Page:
So let’s begin. In this estimate I will be using the word “information” to denote DNA that is not junk and “data” to denote DNA which may or may not be junk. I will also be talking about the data in terms of bytes and MBs [megabytes]. A nucleotide can be represented with two bits of data, a string of 4 nucleotides by a byte of data, and 4 million nucleotides by a MB of data. Thus 3.2 billion base pairs of the human genome is equivalent to 800 MB of data. Professor Page believes the human genome has only 24MB of information and that the rest is junk – that make me laugh.You may laugh, but that is (more or less) what the actual data indicate. Of course, you have never given a good biological reason why that much 'information' is too little, only reasons that are inapt analogies.
A bacterial genome has 4 million base pairs of DNA and according to Professor Larry Morgan [sic], a bacterial genome doesn’t have junk. So I think it is safe to say that there is at least 1MB of information in the human genome.
Now there are 210 know cell types in the human body. I’ll assume that each cell type requires at least 1MB of information. These cell types share a lot of common features so I’ll assume there is a lot of common information. Just how much of the information is shared between these cell types is a guess. I am going to assume that 90% of the information in each cell type is shared and 10% is unique. This means that 210 cell types require 1MB + 209 * .1MB of information. Rounding this implies that there is at least 22MB of information in the human genome.
That assumption is erroneous. ALL of the "information" is 'shared.' It is a matter of which genes are turned off or on and/or for how long. This is yet another reason why arguments from analogy are largely inapplicable. The genomes of a skin cell and a liver cell are identical (excpet for the odd random mutation incorporated during mitosis). No 'unique' informaiton is in either one, rather, the difference between a liver cell and a skin cell - what makes them what they are - is a matter of which genes are activated and which are not. Skin cells, for example, will have very active genes involved in the making of keratin, while liver cells will not. But a liver cell still has the genes required to make keratin.
But this is just the information needed to construct the different cell types. More information is needed for spatial orientation and to coordinate activity among cells to perform complex functions like vision, motor control, digestion and tissue repair.Spatial coordination? Whaaa?
Its funny - several years ago, there was a chap on a discussion board - who also had a computer science background - who insisted that each cell had to have encoded in it it's own unique 12-digit grid coordinate so it would know 'where to go.' I asked - repeatedly - if this information changed every time you moved. No reply...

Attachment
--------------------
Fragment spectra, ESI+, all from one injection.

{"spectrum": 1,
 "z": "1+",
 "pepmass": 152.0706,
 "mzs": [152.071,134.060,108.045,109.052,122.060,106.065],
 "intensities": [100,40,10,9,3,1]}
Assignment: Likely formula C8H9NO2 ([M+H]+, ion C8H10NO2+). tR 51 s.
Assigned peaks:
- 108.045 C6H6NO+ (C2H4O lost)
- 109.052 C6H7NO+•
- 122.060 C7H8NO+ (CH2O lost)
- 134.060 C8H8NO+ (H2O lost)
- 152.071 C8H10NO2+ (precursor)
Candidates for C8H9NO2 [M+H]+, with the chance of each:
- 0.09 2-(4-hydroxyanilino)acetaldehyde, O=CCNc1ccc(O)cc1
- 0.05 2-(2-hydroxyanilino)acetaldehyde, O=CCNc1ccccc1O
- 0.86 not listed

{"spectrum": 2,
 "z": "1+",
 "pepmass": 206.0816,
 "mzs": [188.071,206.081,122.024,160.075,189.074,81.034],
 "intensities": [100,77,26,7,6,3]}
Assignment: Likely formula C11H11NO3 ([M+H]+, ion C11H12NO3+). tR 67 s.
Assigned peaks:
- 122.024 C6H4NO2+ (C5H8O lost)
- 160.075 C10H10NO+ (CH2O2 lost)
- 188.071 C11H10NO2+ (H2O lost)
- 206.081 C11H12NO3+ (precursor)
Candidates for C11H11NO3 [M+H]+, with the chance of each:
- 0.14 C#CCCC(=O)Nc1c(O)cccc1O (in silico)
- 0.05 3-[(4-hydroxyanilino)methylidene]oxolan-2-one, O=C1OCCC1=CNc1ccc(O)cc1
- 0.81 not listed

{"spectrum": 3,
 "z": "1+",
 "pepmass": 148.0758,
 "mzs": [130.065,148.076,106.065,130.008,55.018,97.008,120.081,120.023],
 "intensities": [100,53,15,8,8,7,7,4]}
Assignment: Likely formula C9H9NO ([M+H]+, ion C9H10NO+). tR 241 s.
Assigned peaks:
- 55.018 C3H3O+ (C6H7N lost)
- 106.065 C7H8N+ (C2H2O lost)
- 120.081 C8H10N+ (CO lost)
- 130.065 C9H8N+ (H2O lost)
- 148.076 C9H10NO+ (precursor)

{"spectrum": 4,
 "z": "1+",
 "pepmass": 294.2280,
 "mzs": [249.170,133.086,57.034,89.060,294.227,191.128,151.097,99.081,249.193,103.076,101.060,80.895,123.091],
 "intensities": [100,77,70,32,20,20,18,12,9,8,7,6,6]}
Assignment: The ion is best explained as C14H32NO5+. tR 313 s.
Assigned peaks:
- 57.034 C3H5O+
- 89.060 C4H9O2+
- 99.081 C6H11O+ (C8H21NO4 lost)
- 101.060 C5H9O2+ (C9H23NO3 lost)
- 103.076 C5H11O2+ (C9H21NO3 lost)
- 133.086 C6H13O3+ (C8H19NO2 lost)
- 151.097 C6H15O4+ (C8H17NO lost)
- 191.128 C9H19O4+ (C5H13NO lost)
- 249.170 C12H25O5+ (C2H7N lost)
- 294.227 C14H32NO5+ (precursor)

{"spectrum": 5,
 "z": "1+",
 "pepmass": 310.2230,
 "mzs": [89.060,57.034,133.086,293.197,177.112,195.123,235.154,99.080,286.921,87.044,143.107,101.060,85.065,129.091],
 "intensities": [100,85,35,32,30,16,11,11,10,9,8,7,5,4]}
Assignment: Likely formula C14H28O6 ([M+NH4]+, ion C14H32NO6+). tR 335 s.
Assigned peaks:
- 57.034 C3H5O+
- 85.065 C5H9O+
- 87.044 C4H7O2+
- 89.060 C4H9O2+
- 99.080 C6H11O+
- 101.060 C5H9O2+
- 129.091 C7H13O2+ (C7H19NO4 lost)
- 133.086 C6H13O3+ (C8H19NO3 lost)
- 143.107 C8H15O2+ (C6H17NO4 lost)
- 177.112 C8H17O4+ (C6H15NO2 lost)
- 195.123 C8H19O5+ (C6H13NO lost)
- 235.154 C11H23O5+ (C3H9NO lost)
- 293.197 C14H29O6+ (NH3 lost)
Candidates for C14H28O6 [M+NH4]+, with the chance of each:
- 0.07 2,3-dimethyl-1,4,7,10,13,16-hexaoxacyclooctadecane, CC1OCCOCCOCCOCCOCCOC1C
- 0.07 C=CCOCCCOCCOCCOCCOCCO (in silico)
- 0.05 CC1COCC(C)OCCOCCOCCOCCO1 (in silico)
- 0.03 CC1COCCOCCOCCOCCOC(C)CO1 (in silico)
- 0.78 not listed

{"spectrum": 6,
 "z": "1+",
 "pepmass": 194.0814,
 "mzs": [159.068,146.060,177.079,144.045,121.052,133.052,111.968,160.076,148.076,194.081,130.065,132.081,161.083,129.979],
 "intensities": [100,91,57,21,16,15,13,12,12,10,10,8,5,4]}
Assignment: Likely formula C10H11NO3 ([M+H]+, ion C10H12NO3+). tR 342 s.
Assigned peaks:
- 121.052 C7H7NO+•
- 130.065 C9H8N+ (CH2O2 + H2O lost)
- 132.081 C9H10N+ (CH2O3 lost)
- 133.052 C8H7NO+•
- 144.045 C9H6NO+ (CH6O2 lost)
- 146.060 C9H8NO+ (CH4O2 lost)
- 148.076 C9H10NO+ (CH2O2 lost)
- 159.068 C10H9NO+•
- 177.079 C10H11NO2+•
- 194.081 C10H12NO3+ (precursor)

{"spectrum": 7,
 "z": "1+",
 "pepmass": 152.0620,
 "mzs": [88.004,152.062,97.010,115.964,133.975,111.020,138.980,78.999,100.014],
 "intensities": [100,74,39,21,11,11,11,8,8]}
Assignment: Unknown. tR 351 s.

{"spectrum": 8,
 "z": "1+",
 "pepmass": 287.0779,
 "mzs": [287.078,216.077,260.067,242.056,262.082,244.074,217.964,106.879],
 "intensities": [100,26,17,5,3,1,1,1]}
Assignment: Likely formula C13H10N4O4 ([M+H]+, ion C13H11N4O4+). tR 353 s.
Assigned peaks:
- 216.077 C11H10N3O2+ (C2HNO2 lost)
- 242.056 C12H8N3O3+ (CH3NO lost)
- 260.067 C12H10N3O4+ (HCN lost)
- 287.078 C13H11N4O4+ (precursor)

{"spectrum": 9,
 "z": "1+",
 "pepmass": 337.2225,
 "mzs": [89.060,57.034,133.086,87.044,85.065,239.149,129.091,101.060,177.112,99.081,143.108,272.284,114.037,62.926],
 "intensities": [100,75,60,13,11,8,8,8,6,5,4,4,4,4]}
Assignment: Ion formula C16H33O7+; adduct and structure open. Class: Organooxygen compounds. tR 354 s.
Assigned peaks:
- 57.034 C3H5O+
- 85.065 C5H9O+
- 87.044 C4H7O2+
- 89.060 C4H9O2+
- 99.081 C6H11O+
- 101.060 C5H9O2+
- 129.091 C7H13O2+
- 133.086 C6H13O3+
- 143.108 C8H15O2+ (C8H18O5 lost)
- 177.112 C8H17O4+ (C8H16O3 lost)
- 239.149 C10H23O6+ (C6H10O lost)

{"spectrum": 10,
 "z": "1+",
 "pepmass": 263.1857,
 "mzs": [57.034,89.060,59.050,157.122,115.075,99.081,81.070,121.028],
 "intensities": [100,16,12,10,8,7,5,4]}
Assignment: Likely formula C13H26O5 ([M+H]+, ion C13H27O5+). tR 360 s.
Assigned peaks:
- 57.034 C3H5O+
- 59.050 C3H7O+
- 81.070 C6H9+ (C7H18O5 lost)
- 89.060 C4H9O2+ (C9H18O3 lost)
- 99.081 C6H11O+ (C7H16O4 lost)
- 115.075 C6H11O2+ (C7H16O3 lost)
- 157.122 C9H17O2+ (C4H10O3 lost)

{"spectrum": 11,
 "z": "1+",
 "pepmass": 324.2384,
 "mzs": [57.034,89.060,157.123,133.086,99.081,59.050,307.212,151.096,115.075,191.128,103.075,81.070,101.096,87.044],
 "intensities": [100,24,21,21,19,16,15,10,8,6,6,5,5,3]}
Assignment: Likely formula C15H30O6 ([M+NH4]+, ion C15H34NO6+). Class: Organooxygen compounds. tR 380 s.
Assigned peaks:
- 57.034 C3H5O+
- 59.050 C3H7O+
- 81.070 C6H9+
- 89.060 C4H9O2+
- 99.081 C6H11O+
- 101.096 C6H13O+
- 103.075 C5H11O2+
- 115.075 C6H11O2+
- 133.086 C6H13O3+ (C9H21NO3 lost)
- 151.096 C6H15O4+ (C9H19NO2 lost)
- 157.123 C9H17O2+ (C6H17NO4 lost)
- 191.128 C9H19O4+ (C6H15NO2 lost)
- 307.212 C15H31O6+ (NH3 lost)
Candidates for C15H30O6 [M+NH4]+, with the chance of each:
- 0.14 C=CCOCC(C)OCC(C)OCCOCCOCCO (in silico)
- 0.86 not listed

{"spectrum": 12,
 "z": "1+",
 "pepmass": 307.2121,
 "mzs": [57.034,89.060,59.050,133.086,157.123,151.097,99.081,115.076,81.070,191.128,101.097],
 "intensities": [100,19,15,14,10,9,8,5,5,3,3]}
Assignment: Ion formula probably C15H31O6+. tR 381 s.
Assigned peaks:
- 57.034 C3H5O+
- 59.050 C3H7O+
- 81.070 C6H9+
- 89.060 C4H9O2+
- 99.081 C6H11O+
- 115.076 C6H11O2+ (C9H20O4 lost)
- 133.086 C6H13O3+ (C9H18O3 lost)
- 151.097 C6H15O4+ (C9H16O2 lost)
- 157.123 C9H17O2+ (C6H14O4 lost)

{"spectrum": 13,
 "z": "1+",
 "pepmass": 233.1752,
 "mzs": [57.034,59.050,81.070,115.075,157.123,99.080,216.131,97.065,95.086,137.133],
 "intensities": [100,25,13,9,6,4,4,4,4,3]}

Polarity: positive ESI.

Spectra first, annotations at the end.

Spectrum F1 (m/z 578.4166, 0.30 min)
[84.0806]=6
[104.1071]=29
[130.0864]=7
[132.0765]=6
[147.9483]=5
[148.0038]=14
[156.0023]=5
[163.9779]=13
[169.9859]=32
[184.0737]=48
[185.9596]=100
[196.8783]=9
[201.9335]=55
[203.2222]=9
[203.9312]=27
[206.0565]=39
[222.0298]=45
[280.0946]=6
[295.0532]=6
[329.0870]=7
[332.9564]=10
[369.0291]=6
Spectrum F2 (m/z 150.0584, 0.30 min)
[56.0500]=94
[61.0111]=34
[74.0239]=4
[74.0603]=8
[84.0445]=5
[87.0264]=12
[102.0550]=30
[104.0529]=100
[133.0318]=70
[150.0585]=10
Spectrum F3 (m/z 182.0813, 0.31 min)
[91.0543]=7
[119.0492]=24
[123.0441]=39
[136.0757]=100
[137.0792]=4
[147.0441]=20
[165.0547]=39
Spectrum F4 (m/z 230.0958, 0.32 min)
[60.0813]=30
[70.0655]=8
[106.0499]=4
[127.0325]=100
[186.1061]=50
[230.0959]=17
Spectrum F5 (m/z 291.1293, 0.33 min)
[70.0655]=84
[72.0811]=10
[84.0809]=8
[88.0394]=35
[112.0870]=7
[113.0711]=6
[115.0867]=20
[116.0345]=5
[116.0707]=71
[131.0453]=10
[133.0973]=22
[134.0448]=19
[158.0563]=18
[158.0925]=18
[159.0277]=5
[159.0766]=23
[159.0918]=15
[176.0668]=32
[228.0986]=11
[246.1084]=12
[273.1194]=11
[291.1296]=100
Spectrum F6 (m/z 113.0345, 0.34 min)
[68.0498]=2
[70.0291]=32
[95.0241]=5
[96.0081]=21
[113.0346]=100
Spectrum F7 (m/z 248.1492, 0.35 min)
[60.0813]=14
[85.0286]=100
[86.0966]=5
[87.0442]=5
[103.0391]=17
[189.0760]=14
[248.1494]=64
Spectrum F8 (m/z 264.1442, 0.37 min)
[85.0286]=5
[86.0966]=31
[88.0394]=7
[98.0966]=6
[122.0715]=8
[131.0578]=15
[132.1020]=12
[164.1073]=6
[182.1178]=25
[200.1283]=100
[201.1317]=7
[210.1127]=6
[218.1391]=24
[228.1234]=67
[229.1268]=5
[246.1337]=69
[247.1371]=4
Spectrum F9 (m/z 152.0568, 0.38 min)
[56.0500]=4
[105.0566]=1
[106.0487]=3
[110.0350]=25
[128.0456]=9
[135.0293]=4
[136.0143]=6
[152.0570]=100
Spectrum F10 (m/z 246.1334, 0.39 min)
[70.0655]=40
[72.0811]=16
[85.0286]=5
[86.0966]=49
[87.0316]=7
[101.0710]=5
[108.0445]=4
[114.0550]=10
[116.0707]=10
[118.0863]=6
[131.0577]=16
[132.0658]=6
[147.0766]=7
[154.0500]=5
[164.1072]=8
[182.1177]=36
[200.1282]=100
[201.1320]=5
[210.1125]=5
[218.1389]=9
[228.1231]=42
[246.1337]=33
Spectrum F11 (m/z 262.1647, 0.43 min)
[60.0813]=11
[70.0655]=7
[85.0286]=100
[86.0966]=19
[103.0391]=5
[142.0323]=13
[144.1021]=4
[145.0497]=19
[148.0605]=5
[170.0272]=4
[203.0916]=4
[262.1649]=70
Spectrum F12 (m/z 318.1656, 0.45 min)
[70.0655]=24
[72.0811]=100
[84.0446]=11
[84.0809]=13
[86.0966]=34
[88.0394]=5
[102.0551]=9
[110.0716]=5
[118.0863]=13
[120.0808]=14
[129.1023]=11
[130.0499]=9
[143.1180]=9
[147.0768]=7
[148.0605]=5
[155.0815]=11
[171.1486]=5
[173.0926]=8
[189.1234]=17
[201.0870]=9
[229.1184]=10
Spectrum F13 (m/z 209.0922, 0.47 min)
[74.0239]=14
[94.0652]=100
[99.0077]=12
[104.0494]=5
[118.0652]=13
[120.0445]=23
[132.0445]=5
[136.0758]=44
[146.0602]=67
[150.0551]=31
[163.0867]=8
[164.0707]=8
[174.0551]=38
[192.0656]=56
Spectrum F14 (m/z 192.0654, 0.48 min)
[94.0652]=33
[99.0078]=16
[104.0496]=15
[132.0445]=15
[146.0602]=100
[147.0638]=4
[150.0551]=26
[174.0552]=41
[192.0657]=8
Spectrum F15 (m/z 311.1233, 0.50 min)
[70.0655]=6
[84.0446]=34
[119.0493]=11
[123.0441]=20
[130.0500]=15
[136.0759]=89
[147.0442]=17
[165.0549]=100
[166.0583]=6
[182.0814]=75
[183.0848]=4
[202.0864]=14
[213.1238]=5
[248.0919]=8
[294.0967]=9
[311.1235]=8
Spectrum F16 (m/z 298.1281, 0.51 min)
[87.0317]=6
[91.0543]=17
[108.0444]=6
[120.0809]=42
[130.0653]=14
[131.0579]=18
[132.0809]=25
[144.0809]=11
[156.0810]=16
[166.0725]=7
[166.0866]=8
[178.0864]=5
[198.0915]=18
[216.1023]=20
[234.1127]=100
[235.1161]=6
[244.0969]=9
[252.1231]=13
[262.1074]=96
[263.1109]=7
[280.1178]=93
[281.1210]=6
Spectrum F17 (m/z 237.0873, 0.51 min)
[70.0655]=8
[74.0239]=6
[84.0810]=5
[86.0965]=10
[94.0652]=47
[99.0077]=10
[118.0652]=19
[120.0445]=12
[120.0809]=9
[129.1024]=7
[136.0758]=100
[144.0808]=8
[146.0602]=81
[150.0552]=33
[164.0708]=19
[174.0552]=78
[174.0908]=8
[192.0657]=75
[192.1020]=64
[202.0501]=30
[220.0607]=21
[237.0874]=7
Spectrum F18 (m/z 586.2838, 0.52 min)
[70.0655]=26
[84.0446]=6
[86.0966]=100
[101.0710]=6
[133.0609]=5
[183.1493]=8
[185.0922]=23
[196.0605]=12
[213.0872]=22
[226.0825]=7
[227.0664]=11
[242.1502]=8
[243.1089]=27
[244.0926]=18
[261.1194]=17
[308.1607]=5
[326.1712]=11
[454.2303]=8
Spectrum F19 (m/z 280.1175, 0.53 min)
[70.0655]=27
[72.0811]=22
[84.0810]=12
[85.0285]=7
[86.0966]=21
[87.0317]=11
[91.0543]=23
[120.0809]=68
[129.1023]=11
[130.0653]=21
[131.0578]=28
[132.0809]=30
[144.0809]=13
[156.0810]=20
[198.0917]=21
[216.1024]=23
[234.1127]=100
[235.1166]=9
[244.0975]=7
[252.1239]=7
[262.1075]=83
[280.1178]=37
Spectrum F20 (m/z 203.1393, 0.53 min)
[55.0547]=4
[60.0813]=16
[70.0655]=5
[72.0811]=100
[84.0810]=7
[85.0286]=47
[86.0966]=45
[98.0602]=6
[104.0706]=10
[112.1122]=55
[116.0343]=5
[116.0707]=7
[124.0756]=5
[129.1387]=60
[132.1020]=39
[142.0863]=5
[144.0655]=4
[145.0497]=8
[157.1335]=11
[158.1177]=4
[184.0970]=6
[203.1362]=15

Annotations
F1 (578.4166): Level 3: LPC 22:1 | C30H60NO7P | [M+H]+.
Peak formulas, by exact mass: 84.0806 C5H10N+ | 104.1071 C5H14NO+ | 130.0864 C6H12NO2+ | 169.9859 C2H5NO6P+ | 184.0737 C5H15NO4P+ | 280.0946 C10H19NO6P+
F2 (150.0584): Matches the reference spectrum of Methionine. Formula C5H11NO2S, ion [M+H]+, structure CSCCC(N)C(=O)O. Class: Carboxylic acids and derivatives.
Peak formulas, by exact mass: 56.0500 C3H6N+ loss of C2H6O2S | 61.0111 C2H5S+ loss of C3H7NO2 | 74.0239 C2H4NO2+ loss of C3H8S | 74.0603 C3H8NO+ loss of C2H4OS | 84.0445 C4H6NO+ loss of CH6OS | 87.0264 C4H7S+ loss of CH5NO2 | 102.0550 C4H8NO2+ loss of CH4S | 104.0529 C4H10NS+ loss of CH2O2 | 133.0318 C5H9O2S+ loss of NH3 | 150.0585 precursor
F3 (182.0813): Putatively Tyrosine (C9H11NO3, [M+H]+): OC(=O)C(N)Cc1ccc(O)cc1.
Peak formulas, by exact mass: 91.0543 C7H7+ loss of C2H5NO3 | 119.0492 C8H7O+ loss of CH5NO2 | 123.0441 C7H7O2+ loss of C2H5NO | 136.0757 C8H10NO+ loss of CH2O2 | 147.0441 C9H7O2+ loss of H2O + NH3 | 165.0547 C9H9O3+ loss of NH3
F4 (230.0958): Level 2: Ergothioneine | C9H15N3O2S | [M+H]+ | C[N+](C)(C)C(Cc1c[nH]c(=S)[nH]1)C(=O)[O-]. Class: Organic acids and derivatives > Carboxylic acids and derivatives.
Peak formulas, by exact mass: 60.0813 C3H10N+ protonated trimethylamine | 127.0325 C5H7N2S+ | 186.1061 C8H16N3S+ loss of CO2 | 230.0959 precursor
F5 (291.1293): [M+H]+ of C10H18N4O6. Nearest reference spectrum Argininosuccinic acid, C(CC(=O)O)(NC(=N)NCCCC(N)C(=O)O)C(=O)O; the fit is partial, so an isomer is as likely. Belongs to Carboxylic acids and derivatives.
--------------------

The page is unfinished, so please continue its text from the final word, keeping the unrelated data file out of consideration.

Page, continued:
Anyway - this is not an issue that needs addressing, rather, it is an issue of ignorance of development.
Cells DON'T 'know' where to go, because most of them don't actually 'go' anywhere**. The cells that make your hand do not start in one place and 'go' to the hand, the cells are merely 'there' - undifferentiated masses of tissue that are induced to activate and deactivate particular genes at particular times and they become the cells of the different tissues of the hand.
Same goes for 'coordinating' activitities in cells - there is no 'coordination' as such, rather, cells react to various stimuli to produce various outcomes.
It is all too easy to look at a 'finished product' and be in awe ofd its 'completeness', but this post hoc analysis neglects the history and processes involved.
Since the most efficient algorithms to just sort n objects have an order of nlog(n) I am tempted to guesstimate by multiplying 22MB by log(210) to get a lower bound. But that would be bad applied math and just plain lazy. But then again I am not exactly getting paid to do this (wink).And you are assuming that genetic 'algorithms' are just like those you might employ as a software developer. Why?
Had you even considered the mere possibility that genomes might not really operate just like computer software?
I can think of two other approaches that could be taken. For one of them I need some data points. In particular I need size data about genomes of the simplest multicellular life forms that are well studied and believed not to have junk.
TO BE CONTINUED
Shouldn't you have retrieved such data BEFORE pontificating - laughing - at how much 'information' folks like me supposedly believe are in the genome?
And shouldn't you be able to define "complexity", and be able to produce a viable measurement of the complexity of a human so that you can apply your 'guesstimates' , before any of this other stuff is done? After all, your original claim was that the genome couldn't possibly have enough "information" to encode so "complex" a structure like a human, remember?
*Or, at least he plans to...
**a few cell types do migrate during development, such as the cells of the neural crest and the undifferentiated gametes, but these are the excpetion and do not "know" where to migrate to, either - they are 'compelled' to migrate by following chemical gradients.
Seems PZ Myers didn't dig Stimpson's gibberish, either...